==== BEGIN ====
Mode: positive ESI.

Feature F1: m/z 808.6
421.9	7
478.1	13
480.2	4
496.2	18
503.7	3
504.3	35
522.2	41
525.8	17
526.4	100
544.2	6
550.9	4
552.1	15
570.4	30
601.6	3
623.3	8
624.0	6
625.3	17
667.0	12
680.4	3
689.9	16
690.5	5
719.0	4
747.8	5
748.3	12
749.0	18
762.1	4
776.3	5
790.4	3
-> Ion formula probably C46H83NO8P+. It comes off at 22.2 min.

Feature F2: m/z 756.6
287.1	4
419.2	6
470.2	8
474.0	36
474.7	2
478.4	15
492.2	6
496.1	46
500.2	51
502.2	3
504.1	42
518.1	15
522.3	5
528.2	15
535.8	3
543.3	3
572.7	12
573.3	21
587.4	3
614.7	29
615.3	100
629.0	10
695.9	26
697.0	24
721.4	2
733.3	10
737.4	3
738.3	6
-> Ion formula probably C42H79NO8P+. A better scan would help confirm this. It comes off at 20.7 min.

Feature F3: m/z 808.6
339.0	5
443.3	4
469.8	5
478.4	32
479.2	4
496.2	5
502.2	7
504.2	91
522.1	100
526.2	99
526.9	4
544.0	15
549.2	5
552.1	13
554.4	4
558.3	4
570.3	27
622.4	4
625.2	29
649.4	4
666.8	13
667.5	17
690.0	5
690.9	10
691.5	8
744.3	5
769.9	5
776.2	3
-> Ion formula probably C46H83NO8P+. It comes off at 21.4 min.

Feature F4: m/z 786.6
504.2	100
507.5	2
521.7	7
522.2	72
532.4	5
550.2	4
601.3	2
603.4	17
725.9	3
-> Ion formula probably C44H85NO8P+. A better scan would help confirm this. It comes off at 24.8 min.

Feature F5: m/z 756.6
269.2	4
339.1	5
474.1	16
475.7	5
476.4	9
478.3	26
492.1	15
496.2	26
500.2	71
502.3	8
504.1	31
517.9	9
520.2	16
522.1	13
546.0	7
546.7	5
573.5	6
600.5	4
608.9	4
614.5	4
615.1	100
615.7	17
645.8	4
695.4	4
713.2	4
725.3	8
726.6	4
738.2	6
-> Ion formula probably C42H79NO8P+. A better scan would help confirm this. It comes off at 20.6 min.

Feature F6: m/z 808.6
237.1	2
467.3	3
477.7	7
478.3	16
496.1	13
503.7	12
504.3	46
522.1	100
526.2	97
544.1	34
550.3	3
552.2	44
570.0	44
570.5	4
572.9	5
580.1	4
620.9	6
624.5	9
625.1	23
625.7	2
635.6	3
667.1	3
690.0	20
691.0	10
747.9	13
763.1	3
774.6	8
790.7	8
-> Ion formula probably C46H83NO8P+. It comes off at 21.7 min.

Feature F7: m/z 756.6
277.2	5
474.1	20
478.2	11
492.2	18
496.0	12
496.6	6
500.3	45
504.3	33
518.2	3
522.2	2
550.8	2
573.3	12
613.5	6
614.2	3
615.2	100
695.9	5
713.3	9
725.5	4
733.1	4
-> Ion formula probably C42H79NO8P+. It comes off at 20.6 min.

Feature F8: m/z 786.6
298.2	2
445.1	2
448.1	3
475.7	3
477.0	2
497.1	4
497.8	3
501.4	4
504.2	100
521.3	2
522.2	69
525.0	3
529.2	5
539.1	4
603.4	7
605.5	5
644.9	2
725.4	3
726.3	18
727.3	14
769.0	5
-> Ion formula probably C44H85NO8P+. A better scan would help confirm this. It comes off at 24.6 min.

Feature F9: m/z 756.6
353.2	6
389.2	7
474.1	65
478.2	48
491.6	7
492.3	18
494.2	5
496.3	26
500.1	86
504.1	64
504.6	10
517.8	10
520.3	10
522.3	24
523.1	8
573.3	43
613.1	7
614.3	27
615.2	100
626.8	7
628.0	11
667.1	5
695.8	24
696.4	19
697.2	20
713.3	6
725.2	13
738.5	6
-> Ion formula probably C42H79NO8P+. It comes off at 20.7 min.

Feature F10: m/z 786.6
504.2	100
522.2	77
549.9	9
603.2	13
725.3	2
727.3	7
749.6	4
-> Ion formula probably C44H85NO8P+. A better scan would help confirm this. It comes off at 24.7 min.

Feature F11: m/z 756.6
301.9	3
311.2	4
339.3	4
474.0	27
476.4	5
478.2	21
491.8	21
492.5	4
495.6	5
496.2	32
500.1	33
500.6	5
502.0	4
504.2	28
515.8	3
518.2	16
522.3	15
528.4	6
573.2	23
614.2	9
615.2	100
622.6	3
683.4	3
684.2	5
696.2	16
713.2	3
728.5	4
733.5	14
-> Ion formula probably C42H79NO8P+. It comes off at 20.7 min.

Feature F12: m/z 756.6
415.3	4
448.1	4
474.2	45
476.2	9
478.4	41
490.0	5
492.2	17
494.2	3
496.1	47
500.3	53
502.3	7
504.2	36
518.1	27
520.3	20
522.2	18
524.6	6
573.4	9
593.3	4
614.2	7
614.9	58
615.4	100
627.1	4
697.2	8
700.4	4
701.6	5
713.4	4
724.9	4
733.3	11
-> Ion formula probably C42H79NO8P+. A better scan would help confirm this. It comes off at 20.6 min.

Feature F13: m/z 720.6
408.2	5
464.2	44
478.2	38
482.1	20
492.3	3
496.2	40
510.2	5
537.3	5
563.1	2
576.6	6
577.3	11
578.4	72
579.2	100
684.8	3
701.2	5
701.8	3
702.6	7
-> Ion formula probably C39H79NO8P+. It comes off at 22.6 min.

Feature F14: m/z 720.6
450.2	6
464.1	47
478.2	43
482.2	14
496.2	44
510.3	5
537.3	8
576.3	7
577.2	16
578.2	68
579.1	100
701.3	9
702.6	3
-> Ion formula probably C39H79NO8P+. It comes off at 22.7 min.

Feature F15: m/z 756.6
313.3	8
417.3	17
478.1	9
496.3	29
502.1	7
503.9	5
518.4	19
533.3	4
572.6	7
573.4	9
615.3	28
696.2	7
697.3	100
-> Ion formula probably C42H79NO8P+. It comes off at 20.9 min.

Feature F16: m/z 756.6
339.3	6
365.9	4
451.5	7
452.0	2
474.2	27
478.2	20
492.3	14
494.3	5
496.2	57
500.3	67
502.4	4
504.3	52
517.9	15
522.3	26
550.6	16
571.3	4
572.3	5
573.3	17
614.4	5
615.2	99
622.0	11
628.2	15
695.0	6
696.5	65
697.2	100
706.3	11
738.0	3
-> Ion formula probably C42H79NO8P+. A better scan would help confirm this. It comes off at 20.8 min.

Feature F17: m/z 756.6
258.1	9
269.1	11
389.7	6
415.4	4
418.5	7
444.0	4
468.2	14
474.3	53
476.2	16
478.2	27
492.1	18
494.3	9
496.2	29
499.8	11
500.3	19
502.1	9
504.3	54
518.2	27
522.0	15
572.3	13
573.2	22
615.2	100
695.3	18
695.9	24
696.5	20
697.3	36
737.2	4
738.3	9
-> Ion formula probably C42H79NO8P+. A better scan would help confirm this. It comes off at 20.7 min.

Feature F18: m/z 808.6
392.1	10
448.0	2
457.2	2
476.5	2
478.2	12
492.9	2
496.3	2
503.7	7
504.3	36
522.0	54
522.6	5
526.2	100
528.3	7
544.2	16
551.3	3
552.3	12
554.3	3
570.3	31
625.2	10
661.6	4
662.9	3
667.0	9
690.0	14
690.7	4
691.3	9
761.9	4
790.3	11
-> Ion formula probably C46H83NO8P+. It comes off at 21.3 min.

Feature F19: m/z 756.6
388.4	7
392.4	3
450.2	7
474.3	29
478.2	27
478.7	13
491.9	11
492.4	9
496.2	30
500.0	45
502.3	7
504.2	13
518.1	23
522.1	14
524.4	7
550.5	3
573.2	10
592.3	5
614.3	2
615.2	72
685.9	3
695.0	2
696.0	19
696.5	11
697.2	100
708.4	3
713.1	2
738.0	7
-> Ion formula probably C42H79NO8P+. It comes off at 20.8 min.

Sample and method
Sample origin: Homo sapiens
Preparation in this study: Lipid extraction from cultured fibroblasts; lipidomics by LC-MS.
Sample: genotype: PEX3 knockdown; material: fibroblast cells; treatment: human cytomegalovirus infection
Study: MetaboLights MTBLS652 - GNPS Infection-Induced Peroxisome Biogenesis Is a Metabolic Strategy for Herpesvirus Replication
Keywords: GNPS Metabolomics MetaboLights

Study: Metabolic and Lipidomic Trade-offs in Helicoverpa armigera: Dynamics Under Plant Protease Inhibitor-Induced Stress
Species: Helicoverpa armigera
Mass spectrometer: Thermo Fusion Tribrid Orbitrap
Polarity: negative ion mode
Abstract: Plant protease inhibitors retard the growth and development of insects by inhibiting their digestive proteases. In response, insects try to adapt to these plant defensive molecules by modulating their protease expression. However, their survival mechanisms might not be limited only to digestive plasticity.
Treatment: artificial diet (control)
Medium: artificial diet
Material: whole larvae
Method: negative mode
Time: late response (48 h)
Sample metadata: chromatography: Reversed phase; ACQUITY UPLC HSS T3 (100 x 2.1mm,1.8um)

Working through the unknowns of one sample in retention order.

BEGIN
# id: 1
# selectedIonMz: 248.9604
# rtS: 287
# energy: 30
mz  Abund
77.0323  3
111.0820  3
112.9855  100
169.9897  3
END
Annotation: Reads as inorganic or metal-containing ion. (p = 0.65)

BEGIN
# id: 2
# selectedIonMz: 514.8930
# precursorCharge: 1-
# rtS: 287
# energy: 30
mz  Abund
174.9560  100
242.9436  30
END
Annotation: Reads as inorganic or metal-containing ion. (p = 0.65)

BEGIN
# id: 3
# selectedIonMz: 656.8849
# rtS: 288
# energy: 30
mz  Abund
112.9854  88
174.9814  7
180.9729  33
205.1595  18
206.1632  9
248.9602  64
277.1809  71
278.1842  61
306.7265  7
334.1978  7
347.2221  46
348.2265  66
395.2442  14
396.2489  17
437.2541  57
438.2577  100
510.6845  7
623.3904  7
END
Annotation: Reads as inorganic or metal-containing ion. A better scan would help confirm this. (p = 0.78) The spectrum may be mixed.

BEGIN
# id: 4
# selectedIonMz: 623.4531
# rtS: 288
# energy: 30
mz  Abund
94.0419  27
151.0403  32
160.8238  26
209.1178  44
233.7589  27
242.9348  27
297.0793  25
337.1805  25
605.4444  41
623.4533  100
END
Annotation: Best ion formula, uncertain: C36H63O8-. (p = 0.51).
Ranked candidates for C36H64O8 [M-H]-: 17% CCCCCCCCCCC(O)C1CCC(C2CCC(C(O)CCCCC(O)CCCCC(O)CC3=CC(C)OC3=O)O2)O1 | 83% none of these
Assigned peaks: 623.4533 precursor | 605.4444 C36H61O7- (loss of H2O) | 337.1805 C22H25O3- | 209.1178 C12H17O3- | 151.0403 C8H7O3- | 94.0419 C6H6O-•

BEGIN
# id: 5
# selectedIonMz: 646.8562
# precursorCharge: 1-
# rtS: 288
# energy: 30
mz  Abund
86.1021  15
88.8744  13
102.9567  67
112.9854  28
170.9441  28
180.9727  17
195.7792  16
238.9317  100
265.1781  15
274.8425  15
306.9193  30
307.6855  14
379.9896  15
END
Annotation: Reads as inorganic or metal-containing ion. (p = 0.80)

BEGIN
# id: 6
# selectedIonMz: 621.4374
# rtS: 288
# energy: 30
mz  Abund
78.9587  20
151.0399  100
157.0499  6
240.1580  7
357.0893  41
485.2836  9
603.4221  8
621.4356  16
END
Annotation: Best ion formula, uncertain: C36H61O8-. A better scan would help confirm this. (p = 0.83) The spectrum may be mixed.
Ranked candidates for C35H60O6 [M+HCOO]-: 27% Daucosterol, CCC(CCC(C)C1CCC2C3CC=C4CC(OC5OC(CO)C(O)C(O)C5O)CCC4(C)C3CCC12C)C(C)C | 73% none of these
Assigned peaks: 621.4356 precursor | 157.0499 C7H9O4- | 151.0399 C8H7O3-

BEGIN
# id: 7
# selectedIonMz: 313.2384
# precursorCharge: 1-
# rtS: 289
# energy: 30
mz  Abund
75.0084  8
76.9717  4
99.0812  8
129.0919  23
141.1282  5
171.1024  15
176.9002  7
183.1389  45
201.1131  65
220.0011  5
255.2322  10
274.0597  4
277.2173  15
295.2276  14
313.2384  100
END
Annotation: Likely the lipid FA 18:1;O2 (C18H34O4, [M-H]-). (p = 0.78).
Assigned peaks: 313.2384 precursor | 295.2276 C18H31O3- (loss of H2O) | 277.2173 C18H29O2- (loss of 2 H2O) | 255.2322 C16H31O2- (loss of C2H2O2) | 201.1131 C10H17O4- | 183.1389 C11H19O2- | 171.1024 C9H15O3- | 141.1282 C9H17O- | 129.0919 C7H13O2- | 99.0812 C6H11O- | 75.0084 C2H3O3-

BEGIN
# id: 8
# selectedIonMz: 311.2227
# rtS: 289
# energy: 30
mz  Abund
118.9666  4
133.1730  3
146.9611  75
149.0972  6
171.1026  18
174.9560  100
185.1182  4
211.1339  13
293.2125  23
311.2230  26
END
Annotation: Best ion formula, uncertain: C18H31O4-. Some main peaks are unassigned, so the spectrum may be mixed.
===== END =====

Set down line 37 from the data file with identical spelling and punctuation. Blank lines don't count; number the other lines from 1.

474.7	2